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Object Storage Overview

Object Storage Overview

Description

Object Storage is a computer data storage architecture that manages data as objects, as opposed to other traditional storage architectures. Instead of accessing blocks and/or files on a hierarchically organized remote filesystem, the client application gets or stores data using standard HTTPS communication. By nature, object storage is a technology focused on delivering storage capacity to applications, and hence, its management is essentially via HTTPS RESTFUL API calls, including the creation of buckets, user management, metadata, storage policies and, of course, object push and retrieval. 

 Redundancy and availability of the data is provided by Leaseweb. Your data is stored in three availability zones. 

 

The pool where the application can push, query, and retrieve objects is usually named bucket or space, accessible via a unique FQDN that defines it (..), where the space identifies the pool. 

For the available regions, the following FQDNs allow you to access the S3 API:

You can get your API Key Id and Secret by following the steps described on the following article.

Frequently Asked Questions about Object Storage 2022 TBD

FAQ: How to make a bucket public?

By default the bucket policies don’t allow you to access files directly:
You can change the default policy by adding this:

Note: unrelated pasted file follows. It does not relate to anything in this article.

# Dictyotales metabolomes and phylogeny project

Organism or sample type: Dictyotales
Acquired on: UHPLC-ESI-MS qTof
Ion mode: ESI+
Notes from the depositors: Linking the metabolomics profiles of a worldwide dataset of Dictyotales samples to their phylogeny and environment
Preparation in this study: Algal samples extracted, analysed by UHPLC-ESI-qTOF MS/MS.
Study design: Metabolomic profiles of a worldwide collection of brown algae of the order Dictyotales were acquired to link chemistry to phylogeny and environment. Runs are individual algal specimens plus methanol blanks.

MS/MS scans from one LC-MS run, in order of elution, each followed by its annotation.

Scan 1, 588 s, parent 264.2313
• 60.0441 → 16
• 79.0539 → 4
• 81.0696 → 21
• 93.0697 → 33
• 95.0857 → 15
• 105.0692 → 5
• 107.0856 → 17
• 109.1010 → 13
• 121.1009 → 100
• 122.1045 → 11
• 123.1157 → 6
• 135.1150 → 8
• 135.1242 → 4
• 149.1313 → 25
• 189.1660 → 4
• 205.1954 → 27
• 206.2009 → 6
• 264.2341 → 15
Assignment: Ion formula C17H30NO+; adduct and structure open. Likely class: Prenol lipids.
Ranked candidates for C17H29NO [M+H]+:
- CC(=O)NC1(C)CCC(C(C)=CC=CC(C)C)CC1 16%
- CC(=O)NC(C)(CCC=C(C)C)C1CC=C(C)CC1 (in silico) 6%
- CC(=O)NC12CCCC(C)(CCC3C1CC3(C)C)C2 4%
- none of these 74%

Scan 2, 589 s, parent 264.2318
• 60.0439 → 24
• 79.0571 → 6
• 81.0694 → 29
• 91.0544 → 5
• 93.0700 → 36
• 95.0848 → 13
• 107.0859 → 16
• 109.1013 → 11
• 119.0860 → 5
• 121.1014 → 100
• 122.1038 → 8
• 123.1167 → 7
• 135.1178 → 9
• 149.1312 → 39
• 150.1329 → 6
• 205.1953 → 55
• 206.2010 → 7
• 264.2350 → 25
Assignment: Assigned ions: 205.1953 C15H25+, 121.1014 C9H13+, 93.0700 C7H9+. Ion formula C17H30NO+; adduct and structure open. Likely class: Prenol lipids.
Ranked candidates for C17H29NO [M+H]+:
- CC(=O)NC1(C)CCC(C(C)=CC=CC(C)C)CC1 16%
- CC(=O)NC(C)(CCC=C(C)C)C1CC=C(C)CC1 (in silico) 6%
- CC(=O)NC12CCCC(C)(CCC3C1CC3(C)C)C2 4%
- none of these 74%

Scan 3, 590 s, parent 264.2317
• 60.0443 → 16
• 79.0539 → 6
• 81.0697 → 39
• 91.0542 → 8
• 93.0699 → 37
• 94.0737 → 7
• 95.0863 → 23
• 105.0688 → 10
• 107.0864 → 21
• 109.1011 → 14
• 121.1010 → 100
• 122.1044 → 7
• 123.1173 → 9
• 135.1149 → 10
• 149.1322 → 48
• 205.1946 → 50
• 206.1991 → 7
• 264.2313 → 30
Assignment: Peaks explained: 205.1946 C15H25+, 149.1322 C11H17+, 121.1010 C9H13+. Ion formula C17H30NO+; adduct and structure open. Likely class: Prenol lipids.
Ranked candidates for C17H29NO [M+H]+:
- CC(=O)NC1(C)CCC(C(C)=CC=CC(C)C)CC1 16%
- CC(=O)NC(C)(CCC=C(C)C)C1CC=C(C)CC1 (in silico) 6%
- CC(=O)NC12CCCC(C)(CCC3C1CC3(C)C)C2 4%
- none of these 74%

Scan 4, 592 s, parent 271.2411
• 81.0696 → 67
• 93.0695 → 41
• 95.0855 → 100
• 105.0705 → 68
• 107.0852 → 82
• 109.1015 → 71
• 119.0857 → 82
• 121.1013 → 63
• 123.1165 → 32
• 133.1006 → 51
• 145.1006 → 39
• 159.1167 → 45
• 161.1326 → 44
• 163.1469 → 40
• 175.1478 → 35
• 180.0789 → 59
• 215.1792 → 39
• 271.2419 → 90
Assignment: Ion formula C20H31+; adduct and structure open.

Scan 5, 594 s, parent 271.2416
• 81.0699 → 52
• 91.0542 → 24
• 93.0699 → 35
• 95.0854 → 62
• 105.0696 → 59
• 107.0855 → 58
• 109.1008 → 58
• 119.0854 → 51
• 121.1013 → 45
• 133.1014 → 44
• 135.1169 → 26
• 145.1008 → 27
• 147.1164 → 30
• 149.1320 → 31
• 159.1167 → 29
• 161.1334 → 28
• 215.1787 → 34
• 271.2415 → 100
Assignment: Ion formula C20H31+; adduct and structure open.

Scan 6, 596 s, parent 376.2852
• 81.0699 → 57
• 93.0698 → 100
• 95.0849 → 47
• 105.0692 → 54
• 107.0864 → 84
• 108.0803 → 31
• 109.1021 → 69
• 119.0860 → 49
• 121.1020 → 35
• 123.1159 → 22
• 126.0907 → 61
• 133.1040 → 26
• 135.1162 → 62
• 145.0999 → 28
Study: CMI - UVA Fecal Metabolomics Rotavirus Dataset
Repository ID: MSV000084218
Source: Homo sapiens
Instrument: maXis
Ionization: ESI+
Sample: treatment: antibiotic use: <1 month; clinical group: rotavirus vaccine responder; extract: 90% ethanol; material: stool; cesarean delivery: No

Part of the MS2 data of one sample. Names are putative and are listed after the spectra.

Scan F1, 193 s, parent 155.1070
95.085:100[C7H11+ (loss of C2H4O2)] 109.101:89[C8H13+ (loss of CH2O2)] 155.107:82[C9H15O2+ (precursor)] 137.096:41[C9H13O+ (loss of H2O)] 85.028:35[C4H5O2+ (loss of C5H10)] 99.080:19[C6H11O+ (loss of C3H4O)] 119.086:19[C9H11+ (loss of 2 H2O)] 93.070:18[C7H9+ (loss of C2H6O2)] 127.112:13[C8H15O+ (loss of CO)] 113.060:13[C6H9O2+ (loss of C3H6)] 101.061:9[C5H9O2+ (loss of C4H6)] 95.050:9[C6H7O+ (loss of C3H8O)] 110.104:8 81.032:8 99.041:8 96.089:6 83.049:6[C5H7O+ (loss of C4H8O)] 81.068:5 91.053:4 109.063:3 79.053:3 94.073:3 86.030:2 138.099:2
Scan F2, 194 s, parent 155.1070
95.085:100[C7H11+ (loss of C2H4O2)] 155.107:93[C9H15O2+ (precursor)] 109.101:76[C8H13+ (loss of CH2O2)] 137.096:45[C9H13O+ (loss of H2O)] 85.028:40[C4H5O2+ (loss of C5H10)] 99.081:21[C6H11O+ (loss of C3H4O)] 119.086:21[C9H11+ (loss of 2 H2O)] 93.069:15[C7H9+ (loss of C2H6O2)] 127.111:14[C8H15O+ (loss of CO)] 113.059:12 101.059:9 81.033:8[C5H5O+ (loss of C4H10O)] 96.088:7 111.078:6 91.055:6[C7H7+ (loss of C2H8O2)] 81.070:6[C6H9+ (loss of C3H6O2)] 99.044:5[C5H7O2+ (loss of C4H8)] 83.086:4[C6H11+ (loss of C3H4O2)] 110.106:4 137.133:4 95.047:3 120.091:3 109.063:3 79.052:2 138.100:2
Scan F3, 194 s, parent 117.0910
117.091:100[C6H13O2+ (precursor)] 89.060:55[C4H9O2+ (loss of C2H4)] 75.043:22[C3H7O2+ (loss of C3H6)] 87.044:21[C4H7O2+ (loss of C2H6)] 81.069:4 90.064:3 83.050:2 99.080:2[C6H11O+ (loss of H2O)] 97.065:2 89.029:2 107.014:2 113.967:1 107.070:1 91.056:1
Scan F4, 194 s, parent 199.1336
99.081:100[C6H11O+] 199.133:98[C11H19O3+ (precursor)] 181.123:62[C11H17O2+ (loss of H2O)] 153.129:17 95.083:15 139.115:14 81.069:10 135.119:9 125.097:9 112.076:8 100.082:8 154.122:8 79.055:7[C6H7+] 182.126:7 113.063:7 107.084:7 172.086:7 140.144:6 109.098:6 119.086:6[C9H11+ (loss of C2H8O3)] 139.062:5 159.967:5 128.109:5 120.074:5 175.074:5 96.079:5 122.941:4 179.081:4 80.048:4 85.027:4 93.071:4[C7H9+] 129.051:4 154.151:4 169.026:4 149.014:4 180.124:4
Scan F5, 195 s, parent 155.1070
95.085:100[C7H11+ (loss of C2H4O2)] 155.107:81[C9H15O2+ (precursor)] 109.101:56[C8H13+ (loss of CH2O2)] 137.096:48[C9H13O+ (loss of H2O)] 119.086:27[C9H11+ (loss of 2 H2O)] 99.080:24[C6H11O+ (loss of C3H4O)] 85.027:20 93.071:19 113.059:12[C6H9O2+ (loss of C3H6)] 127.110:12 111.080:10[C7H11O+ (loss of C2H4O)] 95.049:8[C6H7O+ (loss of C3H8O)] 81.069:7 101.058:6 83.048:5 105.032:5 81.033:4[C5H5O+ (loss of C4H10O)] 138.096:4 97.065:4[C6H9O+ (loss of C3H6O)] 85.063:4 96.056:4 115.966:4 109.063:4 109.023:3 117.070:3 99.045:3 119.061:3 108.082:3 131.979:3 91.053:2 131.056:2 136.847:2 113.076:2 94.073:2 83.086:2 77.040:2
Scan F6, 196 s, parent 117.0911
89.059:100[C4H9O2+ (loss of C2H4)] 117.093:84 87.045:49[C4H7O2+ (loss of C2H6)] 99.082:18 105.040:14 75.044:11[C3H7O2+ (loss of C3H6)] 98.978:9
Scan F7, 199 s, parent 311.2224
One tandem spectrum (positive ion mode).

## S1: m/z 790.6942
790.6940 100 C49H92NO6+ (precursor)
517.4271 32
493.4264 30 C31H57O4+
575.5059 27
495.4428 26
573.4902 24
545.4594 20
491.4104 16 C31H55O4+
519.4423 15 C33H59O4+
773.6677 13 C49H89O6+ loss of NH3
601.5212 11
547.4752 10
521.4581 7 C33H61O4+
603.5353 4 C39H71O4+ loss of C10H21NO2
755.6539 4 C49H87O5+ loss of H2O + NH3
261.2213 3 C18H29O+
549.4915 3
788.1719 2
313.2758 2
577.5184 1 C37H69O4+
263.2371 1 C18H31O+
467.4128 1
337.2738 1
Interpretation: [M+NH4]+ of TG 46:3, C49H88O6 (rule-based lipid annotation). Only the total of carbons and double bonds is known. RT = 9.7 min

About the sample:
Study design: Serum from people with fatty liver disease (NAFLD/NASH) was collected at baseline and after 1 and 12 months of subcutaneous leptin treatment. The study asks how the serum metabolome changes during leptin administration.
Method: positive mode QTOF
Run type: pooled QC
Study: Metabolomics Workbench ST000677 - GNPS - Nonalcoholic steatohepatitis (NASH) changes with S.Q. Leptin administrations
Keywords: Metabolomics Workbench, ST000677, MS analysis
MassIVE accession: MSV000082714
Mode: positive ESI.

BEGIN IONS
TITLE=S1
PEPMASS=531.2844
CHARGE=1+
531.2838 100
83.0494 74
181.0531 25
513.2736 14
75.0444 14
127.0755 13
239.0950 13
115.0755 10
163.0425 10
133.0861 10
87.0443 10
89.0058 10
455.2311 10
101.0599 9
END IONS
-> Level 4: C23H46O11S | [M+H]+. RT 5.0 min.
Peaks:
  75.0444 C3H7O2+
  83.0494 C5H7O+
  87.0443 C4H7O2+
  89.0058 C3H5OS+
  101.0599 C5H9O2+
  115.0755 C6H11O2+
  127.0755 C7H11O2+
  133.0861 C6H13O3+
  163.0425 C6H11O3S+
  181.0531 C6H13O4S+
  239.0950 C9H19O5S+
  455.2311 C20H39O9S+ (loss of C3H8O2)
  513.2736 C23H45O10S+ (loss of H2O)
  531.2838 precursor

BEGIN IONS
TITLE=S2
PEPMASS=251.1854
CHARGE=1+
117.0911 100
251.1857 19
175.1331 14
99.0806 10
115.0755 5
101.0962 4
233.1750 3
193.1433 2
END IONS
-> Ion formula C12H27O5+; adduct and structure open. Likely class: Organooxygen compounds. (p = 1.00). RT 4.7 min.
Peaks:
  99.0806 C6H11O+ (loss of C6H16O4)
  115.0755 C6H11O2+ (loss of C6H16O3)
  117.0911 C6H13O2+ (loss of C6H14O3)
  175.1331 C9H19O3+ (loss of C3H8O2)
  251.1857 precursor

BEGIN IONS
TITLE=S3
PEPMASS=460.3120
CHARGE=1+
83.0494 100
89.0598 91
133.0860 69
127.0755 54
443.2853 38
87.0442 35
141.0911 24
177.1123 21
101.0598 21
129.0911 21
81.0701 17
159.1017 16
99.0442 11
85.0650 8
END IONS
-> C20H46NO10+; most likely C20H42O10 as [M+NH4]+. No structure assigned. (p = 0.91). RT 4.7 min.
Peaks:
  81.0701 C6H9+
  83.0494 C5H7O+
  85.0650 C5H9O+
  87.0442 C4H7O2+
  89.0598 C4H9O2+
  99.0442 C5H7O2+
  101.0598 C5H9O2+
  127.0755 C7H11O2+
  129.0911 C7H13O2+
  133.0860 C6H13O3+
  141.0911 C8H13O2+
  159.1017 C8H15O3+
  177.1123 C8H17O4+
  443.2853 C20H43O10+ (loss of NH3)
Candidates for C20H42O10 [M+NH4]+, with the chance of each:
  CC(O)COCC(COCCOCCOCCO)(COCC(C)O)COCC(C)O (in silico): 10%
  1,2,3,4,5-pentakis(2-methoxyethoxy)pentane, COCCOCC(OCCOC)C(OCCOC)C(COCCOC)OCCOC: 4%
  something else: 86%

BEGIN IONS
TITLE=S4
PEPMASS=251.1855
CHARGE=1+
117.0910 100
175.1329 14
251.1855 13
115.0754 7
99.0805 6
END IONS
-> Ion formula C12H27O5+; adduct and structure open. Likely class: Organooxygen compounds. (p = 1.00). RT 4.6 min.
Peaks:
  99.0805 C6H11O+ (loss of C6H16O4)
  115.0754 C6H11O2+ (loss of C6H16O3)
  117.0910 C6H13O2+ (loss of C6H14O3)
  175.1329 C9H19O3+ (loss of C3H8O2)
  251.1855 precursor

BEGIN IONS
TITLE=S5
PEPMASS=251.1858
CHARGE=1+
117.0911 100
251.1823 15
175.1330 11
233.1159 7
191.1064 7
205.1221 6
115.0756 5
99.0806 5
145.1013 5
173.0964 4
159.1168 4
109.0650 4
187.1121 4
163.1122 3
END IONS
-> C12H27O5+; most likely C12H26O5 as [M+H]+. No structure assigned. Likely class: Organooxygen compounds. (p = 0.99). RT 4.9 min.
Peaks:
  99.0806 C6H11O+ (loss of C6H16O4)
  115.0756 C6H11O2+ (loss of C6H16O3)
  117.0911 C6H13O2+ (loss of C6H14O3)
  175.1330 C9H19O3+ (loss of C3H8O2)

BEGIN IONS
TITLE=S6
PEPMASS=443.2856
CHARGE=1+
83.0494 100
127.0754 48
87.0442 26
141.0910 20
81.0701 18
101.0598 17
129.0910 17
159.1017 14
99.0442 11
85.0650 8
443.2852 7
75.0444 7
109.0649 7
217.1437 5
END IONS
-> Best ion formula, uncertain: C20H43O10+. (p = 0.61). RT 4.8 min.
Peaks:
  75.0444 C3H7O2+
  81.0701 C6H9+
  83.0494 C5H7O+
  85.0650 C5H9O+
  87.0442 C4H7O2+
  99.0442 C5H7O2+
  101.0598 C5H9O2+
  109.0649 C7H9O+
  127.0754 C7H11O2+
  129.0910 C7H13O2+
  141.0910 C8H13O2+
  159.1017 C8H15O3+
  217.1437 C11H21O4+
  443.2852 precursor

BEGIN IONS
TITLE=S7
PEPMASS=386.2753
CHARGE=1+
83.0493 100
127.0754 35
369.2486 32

{
  "Statement": [
    {
      "Effect": "Allow",
      "Principal": "*",
      "Action": [
        "s3:GetObject",
        "s3:ListBucket"
      ],
      "Resource": [
        "urn:sgws:s3:::bucket1",
        "urn:sgws:s3:::bucket1/*"
      ]
    }
  ]
}

In this example the bucket name is “bucket1” this needs to be changed to your chosen bucket name.
You can do this using S3 Browser as follows:

You can do the same using s3cmd by doing the following:

use your favourite text editor to create a file named (for this example): bucket1.json
paste in the policy that is showed above which should result in a file as follows:

$ cat bucket1.json
{
  "Statement": [
    {
      "Effect": "Allow",
      "Principal": "*",
      "Action": [
        "s3:GetObject",
        "s3:ListBucket"
      ],
      "Resource": [
        "urn:sgws:s3:::bucket1",
        "urn:sgws:s3:::bucket1/*"
      ]
    }
  ]
}

Now you can run the following commando to apply the policy:

$ s3cmd setpolicy bucket1.json s3://bucket1
s3://bucket1/: Policy updated

Now you can directly browse to this file using the following URLs: https://bucket1.s3.nl.object-storage.io/myfile.png or: https://nl.object-storage.io/bucket1/myfile.png

FAQ: IP restricted access

It’s also possible to limit the access to reach your files by using the following example:

{
  "Statement": [
    {
      "Sid": "AllowEveryoneReadWriteAccessIfInSourceIpRange",
      "Effect": "Allow",
      "Principal": "*",
      "Action": [
        "s3:*Object",
        "s3:ListBucket"
      ],
      "Resource": [
        "urn:sgws:s3:::bucket1",
        "urn:sgws:s3:::bucket1/*"
      ],
      "Condition": {
        "IpAddress": {"sgws:SourceIp": "ip1.ip1.ip1.ip1"},
        "NotIpAddress": {"sgws:SourceIp": "ip2.ip2.ip2.ip2"}
      }
    }
  ]
}

Again don’t forget to change the bucket name, the ip1.ip1.ip1.ip1 and ip2.ip2.ip2.ip2 and then apply it using one of the methods described above using S3 Browser or s3cmd.